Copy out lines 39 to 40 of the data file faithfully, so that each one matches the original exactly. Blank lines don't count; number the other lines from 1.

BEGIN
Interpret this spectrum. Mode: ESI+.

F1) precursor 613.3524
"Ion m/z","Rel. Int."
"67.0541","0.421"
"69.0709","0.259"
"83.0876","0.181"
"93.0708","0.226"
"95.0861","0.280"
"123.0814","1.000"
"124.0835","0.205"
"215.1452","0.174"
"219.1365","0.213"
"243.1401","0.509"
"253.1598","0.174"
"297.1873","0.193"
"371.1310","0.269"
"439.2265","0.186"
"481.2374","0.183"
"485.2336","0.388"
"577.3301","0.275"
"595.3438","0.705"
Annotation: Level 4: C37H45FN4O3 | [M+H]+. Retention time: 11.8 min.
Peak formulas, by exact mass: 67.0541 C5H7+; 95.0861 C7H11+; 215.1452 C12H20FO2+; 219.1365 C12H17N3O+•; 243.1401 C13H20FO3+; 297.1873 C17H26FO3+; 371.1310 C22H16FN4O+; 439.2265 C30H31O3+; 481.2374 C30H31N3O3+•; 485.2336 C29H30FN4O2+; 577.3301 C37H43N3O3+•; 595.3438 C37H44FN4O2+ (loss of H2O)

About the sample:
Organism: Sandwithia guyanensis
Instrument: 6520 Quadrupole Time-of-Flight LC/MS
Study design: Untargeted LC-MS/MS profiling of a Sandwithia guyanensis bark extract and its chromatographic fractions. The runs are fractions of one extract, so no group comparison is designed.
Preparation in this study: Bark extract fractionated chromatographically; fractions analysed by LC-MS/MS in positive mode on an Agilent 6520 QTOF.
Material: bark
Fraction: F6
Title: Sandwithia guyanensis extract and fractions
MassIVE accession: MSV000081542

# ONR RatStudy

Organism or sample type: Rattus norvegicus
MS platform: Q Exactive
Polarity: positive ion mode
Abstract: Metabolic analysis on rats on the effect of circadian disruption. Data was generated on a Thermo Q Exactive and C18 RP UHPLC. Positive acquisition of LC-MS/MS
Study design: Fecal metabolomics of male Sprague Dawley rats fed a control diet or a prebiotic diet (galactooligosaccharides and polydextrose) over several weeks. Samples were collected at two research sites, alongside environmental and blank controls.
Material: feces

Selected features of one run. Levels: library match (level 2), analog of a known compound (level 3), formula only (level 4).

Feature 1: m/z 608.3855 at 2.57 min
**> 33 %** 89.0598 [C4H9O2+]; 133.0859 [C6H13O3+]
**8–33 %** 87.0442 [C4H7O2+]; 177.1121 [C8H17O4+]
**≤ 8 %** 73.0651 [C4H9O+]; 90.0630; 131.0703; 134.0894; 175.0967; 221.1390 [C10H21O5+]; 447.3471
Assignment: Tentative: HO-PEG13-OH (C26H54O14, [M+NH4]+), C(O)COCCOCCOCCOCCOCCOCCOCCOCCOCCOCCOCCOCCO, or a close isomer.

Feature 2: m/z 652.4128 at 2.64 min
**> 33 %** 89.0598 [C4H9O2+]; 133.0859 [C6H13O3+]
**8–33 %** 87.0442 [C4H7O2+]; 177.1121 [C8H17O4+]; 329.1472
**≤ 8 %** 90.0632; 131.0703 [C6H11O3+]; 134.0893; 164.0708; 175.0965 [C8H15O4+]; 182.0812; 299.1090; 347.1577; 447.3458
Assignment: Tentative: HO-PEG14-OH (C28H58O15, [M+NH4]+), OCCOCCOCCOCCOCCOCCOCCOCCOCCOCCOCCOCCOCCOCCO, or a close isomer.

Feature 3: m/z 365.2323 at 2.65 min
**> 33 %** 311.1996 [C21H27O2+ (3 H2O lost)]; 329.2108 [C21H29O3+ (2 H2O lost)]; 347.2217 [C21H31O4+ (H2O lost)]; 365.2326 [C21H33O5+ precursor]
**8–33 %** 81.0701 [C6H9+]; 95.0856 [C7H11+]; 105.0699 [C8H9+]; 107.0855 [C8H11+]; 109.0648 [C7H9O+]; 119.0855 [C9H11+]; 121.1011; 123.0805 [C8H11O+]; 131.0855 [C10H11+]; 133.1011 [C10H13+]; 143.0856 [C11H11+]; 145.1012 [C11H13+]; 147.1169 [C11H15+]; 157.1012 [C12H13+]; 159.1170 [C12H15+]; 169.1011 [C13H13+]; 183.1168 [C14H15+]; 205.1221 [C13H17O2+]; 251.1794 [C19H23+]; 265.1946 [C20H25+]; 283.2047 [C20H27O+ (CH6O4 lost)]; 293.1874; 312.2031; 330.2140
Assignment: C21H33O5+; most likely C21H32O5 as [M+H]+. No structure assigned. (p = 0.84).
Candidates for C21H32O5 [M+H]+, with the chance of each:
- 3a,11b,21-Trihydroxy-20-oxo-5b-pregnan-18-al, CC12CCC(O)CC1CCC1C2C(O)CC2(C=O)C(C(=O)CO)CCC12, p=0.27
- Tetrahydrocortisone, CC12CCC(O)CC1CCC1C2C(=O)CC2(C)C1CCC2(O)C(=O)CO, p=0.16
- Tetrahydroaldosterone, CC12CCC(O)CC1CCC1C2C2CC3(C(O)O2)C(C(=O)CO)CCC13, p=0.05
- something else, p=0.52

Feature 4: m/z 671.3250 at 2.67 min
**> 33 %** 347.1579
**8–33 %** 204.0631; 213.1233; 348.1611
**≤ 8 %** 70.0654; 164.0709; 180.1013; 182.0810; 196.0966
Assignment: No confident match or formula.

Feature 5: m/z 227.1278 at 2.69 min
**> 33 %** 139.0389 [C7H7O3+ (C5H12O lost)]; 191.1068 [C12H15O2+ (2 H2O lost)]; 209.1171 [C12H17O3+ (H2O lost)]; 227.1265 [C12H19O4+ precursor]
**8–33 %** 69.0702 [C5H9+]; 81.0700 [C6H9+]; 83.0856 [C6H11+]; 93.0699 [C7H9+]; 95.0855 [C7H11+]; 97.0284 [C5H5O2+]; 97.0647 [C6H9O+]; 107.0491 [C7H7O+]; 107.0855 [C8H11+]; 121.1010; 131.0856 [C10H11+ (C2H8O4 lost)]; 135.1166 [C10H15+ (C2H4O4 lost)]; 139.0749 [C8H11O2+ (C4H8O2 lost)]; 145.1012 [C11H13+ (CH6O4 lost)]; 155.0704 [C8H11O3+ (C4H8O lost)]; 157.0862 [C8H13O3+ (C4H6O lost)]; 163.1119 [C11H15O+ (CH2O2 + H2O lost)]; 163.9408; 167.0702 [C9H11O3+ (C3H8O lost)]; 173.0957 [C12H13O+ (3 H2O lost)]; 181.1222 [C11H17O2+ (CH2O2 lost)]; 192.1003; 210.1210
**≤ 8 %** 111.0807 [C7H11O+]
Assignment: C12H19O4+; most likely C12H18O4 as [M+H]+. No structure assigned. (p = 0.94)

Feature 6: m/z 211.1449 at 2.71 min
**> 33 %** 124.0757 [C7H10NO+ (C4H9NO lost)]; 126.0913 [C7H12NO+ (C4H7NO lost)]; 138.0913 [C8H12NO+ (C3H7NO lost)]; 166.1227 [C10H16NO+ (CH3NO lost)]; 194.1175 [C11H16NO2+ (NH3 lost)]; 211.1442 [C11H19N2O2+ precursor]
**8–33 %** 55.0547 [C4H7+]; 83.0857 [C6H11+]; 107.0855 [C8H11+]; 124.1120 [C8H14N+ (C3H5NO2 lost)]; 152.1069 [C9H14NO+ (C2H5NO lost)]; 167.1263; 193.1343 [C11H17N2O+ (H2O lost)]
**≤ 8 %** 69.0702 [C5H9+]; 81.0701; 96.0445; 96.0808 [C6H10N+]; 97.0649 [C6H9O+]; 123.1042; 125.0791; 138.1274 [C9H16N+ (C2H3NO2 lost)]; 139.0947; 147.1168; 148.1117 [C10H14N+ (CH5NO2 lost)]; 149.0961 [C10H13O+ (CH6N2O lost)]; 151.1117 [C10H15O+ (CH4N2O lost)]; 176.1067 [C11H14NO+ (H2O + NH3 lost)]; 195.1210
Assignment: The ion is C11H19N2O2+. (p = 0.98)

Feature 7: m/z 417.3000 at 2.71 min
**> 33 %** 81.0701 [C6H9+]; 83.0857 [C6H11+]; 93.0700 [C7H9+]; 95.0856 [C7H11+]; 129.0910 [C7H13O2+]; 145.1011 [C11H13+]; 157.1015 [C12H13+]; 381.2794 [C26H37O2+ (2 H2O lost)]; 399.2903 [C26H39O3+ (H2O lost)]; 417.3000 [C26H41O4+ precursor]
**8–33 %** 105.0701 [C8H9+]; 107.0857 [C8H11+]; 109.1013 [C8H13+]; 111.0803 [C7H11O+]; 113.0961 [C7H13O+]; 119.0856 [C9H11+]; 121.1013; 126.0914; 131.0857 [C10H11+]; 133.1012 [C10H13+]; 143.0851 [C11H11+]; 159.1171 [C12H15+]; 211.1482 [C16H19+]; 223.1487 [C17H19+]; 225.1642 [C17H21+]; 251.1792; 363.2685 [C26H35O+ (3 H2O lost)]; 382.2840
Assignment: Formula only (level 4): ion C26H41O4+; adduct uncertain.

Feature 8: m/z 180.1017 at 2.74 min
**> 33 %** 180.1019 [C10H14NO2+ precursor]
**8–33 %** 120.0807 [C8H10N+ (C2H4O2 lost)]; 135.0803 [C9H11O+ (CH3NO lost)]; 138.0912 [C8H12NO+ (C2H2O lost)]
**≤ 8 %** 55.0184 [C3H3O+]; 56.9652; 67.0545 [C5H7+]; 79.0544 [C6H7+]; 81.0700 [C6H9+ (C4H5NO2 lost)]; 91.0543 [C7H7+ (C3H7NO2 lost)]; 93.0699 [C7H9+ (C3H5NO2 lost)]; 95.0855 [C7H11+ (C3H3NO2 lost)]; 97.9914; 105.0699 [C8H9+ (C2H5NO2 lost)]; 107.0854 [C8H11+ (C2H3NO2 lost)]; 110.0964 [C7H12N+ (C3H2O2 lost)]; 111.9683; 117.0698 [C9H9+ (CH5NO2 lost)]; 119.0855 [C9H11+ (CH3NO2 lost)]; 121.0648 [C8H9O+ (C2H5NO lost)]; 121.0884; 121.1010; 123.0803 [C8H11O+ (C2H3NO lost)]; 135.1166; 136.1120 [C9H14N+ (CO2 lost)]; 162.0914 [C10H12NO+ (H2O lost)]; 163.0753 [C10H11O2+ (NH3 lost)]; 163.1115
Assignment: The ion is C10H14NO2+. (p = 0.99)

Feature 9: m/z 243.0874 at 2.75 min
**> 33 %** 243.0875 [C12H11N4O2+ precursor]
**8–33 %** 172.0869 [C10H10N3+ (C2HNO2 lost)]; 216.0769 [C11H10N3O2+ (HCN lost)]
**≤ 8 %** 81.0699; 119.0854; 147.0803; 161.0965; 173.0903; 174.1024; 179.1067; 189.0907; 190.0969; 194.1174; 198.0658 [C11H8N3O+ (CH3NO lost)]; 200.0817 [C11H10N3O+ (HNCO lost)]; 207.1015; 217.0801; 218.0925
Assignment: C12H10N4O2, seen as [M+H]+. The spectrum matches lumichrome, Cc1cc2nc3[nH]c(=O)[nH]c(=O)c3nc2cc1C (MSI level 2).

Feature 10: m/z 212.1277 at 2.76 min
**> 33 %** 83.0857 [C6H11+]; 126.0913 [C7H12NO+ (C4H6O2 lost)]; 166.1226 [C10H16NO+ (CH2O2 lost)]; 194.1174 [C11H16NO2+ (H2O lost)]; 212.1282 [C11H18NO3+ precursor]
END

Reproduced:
Material: feces

Selected features of one run. Levels: library match (level 2), analog of a known compound (level 3), formula only (level 4).